Cristina Gaitán - Una Ice Dye

UNA launched in 2020 and is a creative project by professor, designer, mother and wife, Cristina Gaitán. She has been dyeing garments for her family’s wardrobe for years. She enjoys giving garments a new life and experimenting with this age-old tradition. For Halloween 2020, during the global pandemic, she and husband Rafi Ajl (of The Long Confidence) wanted to do something fun with their infant son, so they dressed him up as an astronaut and she dyed sweatsuits for them to be the literal and figurative galaxy to their space voyager. Like a rocketship these celestially dyed sweatsuits took off -- friends and family clamored for one of their own. Cristina began making custom garments to order and UNA was born. 

We are so fortunate to have some of her hand ice dyed pieces available for sale. 

Mother’s Day 2021 Interview

Where is your creativity rooted?

Rafi and I are both designers. We met at graduate school at California College of the Arts where we both earned an MFA. A central aspect of the program was learning to approach all problems as design problems - what are the inputs and the outputs, what is the process, the unseen aspects that interconnect and intermingle with systems. I’m also a landscape designer so my creativity is very much rooted in nature and the natural order. This is apparent in the more organic and free approach I take with my creations.

Can you tell us about the ice dye process?

I love it - you have a certain amount of control but also have to let go to a certain amount of chaos. I start with textiles that are plant based cellulose like cotton or bamboo - shirts, socks, bandanas are what I made for Broc. The first step is to submerge the garment in a fixative, soda ash, then put it in a tray and layer it with ice on top then sprinkle on the dye which comes in a powder form. The dye mixes with the water as the ice melts and reacts with the fabric underneath to create dynamic patterns that almost look like watercolors. If you use pure primary colors like cyan, magenta and yellow, the effect is the same color with various saturations. If you use a mixed color like green, grey, beige or purple the actual 'composite' dye splits into it's 'pure' colors as the ice is melting and creates unexpected combinations with vibrant multi-color effects. My favorite dye is a moss green, it breaks into yellow, blue, magenta and you watch how out of the dark muddy green comes these vibrant colors. 

What kind of dyes do you work with?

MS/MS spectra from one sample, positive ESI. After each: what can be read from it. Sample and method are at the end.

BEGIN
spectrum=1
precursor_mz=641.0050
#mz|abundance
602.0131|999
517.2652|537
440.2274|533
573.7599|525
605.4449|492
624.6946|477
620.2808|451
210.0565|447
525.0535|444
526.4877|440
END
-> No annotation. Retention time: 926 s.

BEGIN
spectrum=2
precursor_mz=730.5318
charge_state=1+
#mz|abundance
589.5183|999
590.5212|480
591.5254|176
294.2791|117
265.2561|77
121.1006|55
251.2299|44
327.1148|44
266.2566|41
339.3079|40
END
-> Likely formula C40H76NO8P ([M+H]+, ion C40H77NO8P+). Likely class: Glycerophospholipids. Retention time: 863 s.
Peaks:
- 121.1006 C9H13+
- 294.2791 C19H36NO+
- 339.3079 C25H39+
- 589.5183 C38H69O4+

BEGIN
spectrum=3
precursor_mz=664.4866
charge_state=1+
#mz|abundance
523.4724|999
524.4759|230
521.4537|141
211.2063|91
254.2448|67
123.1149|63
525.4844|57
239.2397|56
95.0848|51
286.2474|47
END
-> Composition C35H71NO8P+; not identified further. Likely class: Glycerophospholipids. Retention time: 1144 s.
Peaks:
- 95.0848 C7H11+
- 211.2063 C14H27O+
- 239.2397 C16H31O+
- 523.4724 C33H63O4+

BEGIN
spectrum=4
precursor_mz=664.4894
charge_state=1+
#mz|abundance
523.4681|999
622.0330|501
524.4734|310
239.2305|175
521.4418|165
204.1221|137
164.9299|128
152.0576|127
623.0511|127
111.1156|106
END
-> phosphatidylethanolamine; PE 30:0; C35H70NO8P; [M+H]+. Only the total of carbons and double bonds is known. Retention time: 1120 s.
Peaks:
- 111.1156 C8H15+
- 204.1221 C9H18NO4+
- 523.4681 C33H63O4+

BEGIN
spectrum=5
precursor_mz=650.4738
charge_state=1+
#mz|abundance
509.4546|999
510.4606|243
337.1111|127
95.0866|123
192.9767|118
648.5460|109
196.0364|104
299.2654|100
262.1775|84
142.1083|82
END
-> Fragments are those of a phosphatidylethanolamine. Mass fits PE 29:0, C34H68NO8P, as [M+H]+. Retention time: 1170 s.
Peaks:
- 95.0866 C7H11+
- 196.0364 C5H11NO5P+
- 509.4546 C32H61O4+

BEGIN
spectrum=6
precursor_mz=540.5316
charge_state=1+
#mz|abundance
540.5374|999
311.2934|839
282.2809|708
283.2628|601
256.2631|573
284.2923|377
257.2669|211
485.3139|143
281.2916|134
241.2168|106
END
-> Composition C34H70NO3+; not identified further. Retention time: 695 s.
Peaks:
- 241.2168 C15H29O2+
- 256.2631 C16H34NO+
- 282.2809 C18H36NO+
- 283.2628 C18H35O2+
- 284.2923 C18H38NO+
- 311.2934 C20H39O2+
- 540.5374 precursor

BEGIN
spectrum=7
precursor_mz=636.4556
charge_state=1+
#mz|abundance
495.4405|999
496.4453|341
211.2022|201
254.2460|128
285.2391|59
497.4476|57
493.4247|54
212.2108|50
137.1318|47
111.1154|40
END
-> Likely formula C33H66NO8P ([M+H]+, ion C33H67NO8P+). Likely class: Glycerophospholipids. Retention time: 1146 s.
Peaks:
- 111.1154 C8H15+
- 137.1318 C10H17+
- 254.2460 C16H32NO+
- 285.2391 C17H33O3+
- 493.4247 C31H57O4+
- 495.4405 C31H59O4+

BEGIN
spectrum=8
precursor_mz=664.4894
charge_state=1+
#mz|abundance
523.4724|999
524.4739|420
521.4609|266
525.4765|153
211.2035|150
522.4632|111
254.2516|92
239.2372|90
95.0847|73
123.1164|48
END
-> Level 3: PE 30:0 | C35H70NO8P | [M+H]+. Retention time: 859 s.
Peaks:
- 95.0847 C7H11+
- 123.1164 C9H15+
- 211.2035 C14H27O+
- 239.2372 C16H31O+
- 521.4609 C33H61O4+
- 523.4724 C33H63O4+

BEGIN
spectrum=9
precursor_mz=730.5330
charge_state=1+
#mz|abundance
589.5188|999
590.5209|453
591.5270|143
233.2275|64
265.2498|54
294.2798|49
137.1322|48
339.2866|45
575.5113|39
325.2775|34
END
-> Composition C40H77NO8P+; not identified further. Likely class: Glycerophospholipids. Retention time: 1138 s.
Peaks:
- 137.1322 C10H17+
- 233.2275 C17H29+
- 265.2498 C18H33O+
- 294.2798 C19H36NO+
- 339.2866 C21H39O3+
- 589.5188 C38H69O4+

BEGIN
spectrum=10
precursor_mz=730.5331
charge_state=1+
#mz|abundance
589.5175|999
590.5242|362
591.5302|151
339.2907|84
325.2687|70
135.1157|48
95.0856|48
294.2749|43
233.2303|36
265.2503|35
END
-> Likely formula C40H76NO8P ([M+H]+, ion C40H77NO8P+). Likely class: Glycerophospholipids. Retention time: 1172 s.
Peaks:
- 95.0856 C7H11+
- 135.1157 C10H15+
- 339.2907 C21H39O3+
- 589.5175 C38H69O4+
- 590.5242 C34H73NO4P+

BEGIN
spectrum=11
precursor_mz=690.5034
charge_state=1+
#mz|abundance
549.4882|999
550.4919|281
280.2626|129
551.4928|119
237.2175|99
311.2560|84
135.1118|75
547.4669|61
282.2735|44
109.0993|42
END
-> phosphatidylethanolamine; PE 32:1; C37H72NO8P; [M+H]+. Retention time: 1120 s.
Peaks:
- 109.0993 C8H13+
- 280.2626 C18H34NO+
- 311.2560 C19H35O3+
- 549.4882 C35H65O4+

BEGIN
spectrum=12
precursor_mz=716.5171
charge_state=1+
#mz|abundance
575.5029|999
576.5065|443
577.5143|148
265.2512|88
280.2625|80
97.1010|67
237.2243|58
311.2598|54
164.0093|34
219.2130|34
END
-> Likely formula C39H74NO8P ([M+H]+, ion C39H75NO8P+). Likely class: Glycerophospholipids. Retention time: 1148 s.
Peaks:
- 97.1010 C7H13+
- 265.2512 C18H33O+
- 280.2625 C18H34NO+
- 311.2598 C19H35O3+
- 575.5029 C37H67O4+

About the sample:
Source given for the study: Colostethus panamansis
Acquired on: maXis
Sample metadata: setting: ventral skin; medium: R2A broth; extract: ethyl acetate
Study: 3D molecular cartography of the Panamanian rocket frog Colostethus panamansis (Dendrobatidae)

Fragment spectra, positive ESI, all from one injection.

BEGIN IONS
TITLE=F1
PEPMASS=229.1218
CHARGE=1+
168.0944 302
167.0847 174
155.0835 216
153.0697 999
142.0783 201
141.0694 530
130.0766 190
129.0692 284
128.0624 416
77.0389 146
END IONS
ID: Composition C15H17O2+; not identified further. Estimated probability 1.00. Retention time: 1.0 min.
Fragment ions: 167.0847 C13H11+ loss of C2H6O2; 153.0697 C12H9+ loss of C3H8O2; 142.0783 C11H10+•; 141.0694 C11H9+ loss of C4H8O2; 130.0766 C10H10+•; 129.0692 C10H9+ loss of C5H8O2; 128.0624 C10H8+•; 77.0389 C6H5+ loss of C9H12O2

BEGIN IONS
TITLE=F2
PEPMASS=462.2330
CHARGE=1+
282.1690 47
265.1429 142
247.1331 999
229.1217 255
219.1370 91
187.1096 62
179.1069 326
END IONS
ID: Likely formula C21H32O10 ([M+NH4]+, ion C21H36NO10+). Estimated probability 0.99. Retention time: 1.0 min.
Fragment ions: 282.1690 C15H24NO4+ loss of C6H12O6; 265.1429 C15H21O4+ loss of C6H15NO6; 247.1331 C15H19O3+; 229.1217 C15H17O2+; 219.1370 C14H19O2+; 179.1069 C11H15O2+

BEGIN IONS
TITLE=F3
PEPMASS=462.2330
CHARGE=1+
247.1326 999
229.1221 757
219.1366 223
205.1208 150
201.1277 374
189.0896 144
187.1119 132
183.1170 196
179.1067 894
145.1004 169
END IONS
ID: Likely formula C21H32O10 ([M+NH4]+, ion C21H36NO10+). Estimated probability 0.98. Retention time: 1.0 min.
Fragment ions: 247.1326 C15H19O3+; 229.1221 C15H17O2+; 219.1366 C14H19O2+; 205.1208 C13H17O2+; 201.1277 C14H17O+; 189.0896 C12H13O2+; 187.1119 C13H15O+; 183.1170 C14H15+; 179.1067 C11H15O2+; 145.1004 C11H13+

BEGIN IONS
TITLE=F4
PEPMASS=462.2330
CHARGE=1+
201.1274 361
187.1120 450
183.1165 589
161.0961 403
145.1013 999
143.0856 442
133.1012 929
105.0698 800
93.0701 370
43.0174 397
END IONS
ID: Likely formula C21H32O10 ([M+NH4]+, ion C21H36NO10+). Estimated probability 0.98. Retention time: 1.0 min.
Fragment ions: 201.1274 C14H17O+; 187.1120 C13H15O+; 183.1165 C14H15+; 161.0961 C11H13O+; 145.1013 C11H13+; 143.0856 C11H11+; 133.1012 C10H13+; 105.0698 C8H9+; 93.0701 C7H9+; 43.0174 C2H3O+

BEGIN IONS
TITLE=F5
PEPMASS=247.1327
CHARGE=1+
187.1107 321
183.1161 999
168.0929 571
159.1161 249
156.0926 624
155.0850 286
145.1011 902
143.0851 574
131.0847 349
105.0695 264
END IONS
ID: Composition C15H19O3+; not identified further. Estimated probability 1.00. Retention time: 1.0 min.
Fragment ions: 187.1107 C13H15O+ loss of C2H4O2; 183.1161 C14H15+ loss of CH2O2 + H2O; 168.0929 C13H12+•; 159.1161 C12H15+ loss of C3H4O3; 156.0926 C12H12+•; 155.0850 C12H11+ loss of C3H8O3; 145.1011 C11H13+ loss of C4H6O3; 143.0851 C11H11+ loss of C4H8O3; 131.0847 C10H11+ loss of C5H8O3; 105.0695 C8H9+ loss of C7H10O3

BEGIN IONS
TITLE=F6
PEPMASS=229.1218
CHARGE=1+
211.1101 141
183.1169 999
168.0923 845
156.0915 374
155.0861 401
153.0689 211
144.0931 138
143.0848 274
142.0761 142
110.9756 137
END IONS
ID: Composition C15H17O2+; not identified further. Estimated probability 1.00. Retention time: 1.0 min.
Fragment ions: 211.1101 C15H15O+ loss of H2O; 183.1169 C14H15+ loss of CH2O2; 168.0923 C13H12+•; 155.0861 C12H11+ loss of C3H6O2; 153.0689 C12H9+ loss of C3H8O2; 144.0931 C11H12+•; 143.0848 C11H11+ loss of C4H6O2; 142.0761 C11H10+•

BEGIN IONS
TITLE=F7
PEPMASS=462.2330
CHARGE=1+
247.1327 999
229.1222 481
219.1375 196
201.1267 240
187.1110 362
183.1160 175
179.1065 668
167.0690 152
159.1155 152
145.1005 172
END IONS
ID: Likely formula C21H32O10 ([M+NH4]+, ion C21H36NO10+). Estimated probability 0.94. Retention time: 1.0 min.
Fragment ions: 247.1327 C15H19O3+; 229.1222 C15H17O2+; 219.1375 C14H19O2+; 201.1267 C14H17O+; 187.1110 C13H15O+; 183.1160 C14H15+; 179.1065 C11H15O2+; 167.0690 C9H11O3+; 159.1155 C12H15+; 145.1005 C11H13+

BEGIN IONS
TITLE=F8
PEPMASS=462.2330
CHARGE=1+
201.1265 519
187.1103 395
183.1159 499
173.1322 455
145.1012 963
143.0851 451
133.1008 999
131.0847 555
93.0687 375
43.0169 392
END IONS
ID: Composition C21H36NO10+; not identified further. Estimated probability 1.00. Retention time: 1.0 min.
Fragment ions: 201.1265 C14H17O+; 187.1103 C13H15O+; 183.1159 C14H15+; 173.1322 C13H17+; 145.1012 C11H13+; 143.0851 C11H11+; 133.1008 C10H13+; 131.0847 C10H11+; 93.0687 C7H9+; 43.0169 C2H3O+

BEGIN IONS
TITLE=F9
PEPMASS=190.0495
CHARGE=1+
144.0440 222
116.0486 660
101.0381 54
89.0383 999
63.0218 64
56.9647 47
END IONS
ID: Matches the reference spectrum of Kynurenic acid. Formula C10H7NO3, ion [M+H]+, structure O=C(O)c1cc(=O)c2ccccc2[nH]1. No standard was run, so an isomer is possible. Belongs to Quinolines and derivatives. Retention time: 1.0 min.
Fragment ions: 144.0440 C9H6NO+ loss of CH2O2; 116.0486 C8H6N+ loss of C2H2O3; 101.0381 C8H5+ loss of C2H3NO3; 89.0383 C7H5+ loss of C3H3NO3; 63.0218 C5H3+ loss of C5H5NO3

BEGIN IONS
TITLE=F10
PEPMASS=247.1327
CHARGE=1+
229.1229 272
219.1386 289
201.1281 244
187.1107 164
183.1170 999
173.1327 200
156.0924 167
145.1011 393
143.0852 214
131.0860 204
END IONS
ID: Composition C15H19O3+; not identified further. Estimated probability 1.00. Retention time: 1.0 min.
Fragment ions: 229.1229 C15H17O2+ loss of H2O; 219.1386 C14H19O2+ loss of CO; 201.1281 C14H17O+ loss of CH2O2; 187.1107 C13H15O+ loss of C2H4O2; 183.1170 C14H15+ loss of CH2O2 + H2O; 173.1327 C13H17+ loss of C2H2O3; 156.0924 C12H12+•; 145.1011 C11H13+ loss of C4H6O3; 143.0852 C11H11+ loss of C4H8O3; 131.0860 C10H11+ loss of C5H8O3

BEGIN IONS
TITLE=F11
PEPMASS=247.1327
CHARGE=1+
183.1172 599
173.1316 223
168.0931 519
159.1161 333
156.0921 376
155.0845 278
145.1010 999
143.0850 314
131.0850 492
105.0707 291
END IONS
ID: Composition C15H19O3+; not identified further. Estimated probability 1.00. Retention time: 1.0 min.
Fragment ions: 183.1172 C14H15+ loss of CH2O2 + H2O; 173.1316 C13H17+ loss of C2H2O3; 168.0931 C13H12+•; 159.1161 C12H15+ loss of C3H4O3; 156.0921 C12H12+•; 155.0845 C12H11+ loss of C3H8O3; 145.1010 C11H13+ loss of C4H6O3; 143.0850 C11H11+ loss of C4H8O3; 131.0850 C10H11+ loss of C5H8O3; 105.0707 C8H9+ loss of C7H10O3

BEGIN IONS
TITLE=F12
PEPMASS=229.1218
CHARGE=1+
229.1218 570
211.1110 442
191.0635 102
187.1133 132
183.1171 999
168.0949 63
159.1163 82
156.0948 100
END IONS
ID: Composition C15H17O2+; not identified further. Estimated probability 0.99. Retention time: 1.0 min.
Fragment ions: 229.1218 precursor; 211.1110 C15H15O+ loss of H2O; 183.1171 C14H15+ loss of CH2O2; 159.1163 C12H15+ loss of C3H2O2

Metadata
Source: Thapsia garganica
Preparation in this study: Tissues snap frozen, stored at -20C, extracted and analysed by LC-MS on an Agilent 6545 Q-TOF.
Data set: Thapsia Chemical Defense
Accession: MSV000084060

For Broc and the clothing I sell on UNA I use low impact synthetic dyes because they are more vibrant and stable. But my passion is working with natural dyes. They are so fun but are very tricky.  When you get a garment that is naturally dyed it’s like a living piece. If it gets splashed with lemon juice it will change the garment, if it’s showered in sunlight it will change, the person that buys it and wears it becomes a steward of the garment. Some natural dyes I like to work with are madder root which makes a deep red, osage orange wood which makes deep yellows and oranges, logwood which is a vibrant purple, cochineal which is a bug and makes bright red pink or eucalyptus leaves or wood that make the most amazing browns and greens. You can distill almost anything into a dye and use other materials to shift the colors - add more iron and make colors sadder or more muted, add acid and it makes colors brighter and more vibrant.

How did motherhood change your relationship with your work and your art?

Oh my god, in a huge way. In two ways that seem contradictory. Becoming a mother made me less selfish in every way. In relation to my creative process before I had my son, Isa, I was going through a very encumbered period and experienced immense creative block. Part of that is having all the time you want to do whatever you want. When I was pregnant I was in the flow. I got freed up from the over thinking. Priorities became different. Now it is much easier to take creative risks. I have a new relationship with time. If I have 30 minutes to create something I just go for it and get it done. 

How do you work on your ice dye while you’re also caring for Isa?

I have this little stool that he stands in and watches me. The process is such that I can do it with him while we spend time together. During the process, there’s a very tight window of concentrated time followed by lots of waiting where I can check in with him, play with him, feed him... And, he loves watching the process, especially when I break up the ice and add the dyes. 

Is he walking?

Not yet, but he’s cruising and extremely fast. 

Do you do custom work for anyone?

I will but it depends on the timing and the project. I just finished an amazing project for my mother-in-law, Elaine Smith, who is also an artist and colorist. She has had a beloved chair for decades that was upholstered in plain canvas. She flew out with a big piece of fabric and we dyed it my original Supernova colorway - deep dark blue and purple, with some deep yellow and red. It turned out gorgeous. 

The world has changed. How have you changed? 

Covid and becoming a mother are layered. I literally had Isa a few days after we went into lockdown, a home birth. So we’ve been at home this whole time. It clarified a lot of things and prioritized a lot of things and made clear how we wanted our lives to be. We were allowed to double down on our creative practice. Berkeley is a crazy expensive place to live and be, so it takes a lot of hustle to make your creative practice your main practice. Our creative work and lives are intermixed and we refer to it all as a tripartite life -- we are professors, have our own creative work, and have client work. It’s the intermix of our jobs balanced with our family life that fulfill our lives.